Biographical sketch of FRED A. BEARD from the book entitled, "Biographical Memoirs of Saint Clair County, Michigan," published in 1903 by B. F. Bowen Publishers in Logansport, Indiana.
This bio spans three (3) pages: 434-436
FRED A. BEARD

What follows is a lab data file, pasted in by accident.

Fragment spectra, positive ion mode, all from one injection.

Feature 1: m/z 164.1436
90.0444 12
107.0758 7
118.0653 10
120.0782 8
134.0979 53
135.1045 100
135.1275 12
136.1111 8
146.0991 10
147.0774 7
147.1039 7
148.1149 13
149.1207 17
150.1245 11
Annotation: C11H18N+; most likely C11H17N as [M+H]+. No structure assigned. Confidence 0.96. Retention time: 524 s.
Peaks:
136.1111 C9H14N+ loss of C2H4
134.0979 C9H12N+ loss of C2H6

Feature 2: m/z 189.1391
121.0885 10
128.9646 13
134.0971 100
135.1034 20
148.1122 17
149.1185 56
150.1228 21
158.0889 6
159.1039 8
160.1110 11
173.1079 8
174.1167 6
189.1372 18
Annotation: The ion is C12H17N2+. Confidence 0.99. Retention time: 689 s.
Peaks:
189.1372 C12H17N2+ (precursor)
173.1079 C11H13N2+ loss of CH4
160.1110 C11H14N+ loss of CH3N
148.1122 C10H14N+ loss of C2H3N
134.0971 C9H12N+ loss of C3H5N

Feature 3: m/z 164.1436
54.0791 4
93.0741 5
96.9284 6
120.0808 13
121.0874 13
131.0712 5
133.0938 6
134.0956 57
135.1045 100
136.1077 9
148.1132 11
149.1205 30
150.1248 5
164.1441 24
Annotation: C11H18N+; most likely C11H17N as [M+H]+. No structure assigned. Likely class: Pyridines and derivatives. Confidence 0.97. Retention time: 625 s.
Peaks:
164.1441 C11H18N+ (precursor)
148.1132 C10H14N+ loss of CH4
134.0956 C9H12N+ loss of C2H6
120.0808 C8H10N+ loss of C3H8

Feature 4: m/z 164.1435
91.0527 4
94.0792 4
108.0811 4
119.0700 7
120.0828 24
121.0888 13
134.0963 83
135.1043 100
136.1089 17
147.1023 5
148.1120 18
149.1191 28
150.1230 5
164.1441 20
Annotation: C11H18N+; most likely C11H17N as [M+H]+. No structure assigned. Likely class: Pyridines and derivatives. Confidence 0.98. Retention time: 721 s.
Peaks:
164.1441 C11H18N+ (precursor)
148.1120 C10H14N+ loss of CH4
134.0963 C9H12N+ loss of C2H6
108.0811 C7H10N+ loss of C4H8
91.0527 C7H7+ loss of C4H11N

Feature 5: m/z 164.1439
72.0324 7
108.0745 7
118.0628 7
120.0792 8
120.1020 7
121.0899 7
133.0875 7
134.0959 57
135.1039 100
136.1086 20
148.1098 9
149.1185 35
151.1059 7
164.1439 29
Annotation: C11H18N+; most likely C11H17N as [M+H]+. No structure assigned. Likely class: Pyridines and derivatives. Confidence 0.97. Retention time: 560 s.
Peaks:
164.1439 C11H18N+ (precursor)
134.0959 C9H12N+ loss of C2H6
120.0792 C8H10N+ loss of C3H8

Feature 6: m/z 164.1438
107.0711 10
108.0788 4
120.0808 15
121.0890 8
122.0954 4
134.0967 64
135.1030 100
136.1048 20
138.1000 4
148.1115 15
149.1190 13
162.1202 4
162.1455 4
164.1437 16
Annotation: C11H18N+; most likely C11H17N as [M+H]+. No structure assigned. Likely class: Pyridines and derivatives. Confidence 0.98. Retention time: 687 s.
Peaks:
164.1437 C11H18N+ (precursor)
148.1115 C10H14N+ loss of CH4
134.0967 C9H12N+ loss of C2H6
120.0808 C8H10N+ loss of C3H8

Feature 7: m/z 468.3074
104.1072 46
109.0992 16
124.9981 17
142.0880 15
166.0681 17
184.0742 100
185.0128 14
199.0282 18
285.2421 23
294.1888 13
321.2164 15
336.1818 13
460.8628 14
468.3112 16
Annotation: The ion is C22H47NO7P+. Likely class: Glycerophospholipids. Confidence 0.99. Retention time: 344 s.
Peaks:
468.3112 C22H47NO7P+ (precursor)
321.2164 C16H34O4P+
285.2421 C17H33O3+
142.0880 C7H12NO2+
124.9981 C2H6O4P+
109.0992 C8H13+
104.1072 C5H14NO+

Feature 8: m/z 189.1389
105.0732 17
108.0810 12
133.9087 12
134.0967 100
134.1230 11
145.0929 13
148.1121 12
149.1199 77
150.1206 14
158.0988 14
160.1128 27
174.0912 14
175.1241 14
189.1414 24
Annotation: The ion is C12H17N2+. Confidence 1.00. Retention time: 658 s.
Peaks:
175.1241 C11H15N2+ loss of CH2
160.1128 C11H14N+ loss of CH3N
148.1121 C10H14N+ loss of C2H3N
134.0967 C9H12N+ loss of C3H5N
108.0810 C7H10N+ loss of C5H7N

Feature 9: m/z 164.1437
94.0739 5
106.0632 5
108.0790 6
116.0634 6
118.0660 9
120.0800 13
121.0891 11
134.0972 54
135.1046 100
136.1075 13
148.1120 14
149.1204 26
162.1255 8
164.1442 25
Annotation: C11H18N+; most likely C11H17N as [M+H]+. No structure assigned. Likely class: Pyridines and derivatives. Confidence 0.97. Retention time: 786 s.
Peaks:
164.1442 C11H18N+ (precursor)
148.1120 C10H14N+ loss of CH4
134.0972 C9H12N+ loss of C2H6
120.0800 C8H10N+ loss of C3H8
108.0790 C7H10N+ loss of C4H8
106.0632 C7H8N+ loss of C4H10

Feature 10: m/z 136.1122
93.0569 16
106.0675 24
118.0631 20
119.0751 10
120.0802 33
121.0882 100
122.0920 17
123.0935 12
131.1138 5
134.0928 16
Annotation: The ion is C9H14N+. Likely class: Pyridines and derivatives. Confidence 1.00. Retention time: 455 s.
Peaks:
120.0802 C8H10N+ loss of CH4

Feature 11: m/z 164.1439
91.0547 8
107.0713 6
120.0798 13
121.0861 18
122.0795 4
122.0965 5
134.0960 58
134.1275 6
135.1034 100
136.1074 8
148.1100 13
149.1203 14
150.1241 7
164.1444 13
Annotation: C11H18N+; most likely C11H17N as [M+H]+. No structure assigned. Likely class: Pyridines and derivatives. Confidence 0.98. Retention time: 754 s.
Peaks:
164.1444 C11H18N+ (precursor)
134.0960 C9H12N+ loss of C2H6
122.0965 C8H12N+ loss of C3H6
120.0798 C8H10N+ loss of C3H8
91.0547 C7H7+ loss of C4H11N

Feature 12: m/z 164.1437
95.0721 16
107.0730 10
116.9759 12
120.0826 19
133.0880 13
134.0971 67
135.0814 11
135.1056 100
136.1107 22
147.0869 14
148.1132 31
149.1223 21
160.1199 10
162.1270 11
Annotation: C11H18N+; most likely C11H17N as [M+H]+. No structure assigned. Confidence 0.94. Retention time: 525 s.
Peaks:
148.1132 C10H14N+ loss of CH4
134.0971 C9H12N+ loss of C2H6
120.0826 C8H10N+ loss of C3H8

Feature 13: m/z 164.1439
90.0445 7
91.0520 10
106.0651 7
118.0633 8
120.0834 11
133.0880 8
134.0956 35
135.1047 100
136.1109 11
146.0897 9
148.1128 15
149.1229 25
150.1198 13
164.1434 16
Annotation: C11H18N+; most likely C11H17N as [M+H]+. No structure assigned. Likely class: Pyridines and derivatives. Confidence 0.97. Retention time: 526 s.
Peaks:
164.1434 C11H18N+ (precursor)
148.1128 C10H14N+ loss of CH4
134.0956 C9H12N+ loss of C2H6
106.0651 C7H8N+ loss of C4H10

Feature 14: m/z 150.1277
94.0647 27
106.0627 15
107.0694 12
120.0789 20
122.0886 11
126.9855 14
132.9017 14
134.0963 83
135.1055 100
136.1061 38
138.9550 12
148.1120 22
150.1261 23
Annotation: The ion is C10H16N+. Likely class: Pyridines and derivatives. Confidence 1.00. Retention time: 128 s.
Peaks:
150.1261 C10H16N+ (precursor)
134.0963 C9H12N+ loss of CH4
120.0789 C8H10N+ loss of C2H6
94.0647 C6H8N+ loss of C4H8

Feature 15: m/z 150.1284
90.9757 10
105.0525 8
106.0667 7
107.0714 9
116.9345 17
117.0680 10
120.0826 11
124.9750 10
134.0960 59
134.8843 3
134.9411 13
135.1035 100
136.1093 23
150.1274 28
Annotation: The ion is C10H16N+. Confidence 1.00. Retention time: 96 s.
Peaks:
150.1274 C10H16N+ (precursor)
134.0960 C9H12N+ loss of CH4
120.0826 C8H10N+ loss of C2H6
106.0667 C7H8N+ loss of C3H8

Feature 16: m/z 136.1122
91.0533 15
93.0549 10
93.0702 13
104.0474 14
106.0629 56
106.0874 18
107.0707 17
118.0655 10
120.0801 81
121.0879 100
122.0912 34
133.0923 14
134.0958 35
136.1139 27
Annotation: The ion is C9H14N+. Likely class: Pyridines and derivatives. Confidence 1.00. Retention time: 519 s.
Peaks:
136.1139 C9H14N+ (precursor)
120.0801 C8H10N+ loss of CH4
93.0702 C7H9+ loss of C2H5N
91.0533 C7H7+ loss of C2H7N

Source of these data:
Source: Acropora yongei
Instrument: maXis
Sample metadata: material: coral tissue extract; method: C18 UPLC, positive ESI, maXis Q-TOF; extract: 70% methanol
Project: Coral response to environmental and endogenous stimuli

It is proper to judge of the success and status of a man’s life by the estimation in which he is held by his fellow citizens.They see him at his work, in his family circle, at his devotions, hear his views on public questions, observe the outcome of his code of morals, witness him in all the relations of society and civilization and thus become competent to judge of his merits and demerits.After a long course of years of such daily observation it would be out of the question for his neighbors not to know his worth, because, as has been said, “Actions speak louder than words.”In this county there is nothing heard concerning the subject of this sketch but good words.He has passed so many years here that his worth is well known, but it will be of interest to run over the busy events of his life in these pages.He was born in Port Huron township July 28, 1841, and is the son of John and Anna (Fick) Beard.His father was born in Chenango county, New York, May 11, 1811, and the mother’s birth occurred at Long Point, Canada, August 15, 1817.The grandfather of this subject was Ai Beard, of Chenango county, New York.In his native state the grandfather was a mill-man and after bringing his family to Michigan in 1831, having inspected this region the year before, he followed the business in St. Clair county.He was the founder and builder of the first mill in Clyde township, unless it be a little mill built by Morass & Tingley on Mill creek previous to the war of 1812, and which stood where the Bunce mills were later located.He remained in Clyde township for some years and then removed to Port Huron township, where he died in 1852.John Beard accompanied his father to Long Point, Canada, in 1837, and was there married.He began in a modest way to accumulate land and at one time was the owner of seven thousand acres in Clyde township, and adjoining townships, and from the most of which he cut the timber and sawed it into lumber.His first domicile was a log cabin, which he built himself, and for some years he and family made their home in this place.As time passed the long (sic) cabin was supplanted by a larger and more modern house.Lumbering and mill interests occupied the mind of Mr. Beard and the subject was himself brought up to the business.John Beard was a leading politician of Clyde township and held many offices during his residence there.He was a Democrat and took a keen interest in the promotion of his party’s principles.In the Methodist church he was also a strong factor and many of her investments were piloted to success by him.His family, of which there were five children, was also very prominent in the church and social affairs of the township.Of the children, four are living, David, who is mentioned in another part of this volume, Frederick Albert, the subject of this sketch, Jennie C., he wife of Fred Nichols, of Oakland, California, and Horace, merchant, stock dealer and farmer of Yale, Michigan.The third child, Elizabeth, has been deceased some years.Mr. Bears was the organizer of the Clyde township gravel and plank road, which was begun in 1874; also of the Port Huron and Lapeer township plank road, begun in 1850.He was one-fourth owner of the stock of the Clyde Plank and Macadamized Road Company, owning forty-nine shares, he and his son Frederick effecting the organization in 1874.It extends from Port Huron for six and one-half miles into Clyde township.It has cost thirty-two thousand dollars.Its tolls the first few years were from five thousand dollars to seven thousand dollars per year, though now only about two thousand four hundred dollars, owing to construction of the old Port Huron and Lapeer plank road, started in 1850, was also constructed through Mr. Beard’s influence and was planked for twenty miles to Bucknay and was the outlet of that section of the country for upwards of twenty years, paying handsome dividends.